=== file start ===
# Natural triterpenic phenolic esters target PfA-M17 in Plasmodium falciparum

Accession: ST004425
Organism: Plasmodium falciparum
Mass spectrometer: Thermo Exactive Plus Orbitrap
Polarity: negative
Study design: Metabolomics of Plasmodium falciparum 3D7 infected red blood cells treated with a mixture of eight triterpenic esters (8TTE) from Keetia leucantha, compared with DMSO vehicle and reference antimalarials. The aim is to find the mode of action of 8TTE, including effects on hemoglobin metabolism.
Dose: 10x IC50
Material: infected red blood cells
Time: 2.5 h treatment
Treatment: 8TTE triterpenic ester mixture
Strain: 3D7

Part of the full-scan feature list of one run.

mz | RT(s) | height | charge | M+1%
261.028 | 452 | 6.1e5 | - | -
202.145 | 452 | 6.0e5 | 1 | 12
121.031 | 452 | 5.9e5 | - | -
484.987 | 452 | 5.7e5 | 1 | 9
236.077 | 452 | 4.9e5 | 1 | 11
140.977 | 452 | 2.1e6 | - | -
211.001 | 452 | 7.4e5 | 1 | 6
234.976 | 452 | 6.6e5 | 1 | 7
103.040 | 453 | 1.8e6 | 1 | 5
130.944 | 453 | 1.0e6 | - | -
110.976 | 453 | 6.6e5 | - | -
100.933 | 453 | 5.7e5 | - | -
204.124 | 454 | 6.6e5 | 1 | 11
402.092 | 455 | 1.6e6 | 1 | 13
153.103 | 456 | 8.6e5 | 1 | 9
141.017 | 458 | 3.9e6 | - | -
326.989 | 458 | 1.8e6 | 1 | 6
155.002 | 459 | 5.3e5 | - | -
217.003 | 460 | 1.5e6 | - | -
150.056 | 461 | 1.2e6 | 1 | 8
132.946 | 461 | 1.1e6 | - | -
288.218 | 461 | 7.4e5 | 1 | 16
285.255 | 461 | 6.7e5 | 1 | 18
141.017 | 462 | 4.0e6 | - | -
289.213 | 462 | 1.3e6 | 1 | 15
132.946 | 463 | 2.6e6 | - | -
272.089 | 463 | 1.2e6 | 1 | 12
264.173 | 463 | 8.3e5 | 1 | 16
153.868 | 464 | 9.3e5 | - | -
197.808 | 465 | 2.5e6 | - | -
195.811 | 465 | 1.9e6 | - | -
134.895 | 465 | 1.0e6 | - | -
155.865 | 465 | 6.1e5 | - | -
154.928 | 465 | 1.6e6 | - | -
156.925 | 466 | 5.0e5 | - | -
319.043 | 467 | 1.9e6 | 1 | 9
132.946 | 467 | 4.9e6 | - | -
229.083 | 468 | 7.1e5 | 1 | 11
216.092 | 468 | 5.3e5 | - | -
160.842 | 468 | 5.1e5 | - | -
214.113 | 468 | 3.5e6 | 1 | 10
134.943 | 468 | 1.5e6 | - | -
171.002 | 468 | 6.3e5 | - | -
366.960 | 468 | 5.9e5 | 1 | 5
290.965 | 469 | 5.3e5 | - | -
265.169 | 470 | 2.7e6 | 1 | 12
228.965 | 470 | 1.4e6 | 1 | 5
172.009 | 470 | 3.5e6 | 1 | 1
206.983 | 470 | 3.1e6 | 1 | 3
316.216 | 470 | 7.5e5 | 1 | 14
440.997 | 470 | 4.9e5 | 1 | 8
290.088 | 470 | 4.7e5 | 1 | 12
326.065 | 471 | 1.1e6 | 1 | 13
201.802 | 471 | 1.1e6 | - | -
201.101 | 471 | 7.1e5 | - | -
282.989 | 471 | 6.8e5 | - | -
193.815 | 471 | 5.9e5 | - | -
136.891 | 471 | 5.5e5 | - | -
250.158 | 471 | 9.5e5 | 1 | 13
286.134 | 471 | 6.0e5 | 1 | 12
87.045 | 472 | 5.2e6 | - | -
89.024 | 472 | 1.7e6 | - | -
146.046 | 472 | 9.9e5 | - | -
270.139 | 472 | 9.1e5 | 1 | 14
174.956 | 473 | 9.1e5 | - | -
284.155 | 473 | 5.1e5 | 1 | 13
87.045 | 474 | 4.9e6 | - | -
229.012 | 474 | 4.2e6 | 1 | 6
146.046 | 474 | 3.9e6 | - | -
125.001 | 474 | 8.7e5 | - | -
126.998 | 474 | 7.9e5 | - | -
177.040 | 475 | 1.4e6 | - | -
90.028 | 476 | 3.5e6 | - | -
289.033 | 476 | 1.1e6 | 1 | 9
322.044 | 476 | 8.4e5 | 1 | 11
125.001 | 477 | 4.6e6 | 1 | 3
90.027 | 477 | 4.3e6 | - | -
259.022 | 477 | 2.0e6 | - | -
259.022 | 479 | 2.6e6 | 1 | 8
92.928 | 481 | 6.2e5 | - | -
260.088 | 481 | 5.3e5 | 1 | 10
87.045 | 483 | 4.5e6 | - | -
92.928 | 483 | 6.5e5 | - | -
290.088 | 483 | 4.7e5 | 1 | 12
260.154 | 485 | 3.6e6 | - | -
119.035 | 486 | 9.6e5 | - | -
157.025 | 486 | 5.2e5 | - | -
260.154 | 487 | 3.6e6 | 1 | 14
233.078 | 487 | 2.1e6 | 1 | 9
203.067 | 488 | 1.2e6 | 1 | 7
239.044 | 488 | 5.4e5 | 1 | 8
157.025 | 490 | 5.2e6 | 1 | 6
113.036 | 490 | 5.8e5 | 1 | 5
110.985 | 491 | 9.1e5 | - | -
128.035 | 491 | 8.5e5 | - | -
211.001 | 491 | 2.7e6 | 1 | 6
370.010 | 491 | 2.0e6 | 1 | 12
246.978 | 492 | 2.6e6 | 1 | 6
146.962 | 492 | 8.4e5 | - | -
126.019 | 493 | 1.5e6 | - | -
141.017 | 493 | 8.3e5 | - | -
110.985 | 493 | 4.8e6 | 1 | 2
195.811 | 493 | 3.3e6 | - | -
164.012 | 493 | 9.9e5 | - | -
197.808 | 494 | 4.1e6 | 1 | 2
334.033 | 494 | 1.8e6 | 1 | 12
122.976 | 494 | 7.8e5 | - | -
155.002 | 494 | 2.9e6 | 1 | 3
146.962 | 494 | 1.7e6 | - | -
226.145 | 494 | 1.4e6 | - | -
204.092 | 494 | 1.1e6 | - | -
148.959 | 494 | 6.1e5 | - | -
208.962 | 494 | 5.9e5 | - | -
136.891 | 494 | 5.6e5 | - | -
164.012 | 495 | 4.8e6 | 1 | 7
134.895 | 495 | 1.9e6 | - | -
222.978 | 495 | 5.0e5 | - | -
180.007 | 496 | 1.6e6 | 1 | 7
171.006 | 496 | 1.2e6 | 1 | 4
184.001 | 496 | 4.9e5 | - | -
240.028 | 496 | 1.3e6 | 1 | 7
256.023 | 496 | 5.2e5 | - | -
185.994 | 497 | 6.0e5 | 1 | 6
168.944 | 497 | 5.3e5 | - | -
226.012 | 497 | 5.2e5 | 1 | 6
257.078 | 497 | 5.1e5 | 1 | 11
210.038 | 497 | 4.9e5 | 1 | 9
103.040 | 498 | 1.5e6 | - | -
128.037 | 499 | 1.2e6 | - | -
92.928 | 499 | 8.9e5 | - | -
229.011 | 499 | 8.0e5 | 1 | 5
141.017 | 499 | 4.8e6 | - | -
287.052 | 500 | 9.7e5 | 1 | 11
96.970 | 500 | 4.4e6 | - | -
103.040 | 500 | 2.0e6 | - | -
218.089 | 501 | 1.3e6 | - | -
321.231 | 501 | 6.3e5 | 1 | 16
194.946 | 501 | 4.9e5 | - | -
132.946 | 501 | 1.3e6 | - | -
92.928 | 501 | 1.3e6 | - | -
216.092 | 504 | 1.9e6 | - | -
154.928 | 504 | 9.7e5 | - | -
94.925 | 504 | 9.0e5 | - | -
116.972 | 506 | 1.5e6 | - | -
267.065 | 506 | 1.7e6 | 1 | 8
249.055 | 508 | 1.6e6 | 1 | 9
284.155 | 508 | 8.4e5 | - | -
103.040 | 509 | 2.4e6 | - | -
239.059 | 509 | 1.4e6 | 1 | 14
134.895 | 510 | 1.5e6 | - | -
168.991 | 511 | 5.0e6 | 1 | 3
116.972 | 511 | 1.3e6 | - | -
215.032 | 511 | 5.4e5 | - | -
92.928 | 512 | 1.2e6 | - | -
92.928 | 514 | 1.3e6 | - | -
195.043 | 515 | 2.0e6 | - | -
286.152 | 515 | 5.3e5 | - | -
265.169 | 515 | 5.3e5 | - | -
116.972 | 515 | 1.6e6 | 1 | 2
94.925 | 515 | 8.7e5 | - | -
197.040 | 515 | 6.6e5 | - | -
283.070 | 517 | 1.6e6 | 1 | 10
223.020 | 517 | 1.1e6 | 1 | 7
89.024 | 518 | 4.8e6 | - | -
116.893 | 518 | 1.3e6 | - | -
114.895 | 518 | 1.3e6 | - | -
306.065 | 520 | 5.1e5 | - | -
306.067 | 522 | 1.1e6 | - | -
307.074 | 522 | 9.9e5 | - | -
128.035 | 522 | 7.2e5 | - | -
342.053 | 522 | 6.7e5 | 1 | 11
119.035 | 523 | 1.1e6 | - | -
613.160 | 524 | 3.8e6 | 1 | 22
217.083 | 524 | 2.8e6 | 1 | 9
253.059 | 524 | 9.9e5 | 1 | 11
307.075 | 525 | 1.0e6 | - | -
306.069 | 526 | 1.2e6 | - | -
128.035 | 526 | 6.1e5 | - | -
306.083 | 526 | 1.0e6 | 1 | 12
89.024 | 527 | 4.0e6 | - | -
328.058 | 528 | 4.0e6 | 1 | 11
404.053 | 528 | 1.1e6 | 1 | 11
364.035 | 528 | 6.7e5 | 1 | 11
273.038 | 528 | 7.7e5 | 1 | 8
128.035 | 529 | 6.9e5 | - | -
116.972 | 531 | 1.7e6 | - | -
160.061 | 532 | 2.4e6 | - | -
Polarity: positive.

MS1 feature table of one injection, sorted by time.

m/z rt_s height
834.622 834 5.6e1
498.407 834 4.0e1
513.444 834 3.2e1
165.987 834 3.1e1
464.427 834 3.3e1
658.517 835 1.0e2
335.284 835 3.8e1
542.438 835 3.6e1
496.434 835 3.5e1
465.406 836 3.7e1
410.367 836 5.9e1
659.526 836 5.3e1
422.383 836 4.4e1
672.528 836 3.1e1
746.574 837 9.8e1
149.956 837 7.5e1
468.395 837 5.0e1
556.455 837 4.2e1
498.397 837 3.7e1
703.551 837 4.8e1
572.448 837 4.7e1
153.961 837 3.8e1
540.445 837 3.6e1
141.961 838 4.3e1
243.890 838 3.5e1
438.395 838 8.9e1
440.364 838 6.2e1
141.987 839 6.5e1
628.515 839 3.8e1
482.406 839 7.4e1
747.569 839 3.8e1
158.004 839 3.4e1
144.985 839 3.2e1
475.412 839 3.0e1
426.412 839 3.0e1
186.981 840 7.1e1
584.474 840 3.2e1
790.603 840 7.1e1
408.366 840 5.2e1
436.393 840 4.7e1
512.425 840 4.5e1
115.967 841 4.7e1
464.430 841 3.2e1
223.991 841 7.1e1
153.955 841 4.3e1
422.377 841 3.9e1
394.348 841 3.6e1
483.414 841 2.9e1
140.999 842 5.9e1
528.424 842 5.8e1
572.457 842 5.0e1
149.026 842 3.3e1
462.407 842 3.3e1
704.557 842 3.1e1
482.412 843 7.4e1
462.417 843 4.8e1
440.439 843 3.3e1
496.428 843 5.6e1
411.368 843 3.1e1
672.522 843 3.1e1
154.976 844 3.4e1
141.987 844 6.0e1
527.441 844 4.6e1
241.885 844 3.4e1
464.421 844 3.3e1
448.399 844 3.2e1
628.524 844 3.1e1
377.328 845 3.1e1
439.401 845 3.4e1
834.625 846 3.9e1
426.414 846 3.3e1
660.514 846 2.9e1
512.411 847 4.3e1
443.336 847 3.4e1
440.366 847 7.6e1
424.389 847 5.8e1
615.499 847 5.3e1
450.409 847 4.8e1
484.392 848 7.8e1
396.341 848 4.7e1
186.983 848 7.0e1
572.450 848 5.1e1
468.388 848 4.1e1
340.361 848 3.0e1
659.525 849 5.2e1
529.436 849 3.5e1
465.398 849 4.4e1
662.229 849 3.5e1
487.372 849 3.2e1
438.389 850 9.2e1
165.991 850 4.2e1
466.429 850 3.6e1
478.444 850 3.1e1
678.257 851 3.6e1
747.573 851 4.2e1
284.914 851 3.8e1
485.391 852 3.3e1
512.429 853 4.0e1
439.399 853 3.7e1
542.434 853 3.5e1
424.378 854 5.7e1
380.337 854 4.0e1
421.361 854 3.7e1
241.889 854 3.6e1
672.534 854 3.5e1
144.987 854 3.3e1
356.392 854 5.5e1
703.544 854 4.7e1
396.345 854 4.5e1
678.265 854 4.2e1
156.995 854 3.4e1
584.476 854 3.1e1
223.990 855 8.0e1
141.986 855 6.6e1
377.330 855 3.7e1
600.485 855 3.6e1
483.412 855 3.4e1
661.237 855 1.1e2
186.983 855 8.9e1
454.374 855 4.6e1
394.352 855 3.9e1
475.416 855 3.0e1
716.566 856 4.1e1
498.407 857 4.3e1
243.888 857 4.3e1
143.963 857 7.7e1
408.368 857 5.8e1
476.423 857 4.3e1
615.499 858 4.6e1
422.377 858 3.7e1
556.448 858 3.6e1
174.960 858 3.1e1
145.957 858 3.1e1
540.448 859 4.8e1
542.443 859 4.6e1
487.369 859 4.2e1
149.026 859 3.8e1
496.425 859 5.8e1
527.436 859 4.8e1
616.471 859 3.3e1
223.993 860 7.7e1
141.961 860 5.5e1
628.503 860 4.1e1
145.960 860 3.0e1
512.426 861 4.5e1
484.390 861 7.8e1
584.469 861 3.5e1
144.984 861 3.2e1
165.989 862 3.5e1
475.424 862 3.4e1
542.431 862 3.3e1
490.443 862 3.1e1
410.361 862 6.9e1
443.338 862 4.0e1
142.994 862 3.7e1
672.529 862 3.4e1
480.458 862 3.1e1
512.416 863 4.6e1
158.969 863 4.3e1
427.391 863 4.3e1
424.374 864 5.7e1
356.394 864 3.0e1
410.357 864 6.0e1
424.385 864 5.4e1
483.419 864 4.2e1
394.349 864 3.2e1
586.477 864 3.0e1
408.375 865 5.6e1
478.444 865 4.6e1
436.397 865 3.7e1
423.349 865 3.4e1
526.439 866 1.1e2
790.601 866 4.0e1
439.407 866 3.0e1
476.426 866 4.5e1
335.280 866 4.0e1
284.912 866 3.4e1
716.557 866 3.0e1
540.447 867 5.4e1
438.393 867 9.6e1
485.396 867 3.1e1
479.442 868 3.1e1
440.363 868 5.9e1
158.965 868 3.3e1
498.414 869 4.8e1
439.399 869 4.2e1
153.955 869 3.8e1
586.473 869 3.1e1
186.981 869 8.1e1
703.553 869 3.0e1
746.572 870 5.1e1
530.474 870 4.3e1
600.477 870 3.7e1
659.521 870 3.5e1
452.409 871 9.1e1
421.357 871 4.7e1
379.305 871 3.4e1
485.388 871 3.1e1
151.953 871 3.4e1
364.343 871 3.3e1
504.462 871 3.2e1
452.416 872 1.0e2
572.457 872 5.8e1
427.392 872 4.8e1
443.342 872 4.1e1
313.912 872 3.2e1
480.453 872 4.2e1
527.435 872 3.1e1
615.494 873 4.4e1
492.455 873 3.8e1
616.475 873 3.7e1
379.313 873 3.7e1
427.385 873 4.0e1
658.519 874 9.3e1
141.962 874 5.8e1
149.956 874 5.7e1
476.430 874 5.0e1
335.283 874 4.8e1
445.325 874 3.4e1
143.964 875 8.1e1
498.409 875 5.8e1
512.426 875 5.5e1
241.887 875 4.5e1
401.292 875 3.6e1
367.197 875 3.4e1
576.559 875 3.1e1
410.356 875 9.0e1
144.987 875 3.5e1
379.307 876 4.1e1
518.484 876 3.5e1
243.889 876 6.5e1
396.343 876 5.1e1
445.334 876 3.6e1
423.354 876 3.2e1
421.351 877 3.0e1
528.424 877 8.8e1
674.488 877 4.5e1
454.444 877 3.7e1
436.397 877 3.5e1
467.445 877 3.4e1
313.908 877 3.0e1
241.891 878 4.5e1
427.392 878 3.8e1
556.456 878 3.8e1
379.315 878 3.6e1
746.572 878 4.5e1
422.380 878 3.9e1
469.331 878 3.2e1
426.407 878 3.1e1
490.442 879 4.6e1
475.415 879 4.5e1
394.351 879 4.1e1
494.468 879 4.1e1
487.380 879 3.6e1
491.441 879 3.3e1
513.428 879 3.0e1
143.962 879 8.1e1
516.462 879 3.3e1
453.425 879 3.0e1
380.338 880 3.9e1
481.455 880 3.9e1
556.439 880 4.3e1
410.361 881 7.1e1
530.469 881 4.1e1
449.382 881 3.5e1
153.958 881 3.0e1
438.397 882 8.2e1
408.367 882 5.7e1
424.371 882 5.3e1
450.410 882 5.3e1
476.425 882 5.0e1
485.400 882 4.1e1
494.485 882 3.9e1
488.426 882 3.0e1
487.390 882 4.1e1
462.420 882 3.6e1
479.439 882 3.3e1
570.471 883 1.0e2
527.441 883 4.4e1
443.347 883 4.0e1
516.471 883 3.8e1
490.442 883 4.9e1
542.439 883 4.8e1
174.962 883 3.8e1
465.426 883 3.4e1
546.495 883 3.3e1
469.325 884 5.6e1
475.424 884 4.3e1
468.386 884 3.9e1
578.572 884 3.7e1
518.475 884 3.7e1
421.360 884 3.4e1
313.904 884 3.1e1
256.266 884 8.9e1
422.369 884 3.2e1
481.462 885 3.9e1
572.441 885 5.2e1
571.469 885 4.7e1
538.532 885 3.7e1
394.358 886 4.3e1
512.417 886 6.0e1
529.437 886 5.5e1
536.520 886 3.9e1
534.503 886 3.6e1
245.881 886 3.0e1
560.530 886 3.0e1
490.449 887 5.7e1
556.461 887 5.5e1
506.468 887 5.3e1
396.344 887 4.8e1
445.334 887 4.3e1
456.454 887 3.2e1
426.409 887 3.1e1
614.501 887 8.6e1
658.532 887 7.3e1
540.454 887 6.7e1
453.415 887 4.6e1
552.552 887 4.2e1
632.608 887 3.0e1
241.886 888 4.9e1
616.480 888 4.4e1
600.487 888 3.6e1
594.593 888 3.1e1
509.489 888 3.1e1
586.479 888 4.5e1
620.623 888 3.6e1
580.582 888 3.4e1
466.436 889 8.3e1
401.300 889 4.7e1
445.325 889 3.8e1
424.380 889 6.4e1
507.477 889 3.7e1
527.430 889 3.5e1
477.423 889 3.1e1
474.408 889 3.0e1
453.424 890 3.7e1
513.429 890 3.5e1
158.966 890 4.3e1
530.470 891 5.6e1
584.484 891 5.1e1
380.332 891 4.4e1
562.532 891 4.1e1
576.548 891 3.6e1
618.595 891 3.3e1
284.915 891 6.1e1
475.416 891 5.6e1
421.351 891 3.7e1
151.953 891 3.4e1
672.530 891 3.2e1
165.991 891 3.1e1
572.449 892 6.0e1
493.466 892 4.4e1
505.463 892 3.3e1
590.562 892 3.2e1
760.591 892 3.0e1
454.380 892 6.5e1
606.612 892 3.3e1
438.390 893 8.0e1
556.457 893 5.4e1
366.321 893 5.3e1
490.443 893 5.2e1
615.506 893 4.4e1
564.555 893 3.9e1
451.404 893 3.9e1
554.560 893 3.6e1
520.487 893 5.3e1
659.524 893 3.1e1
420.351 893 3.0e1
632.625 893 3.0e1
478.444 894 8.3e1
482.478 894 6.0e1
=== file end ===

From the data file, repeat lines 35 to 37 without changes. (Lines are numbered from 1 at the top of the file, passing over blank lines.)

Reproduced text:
288.218 | 461 | 7.4e5 | 1 | 16
285.255 | 461 | 6.7e5 | 1 | 18
141.017 | 462 | 4.0e6 | - | -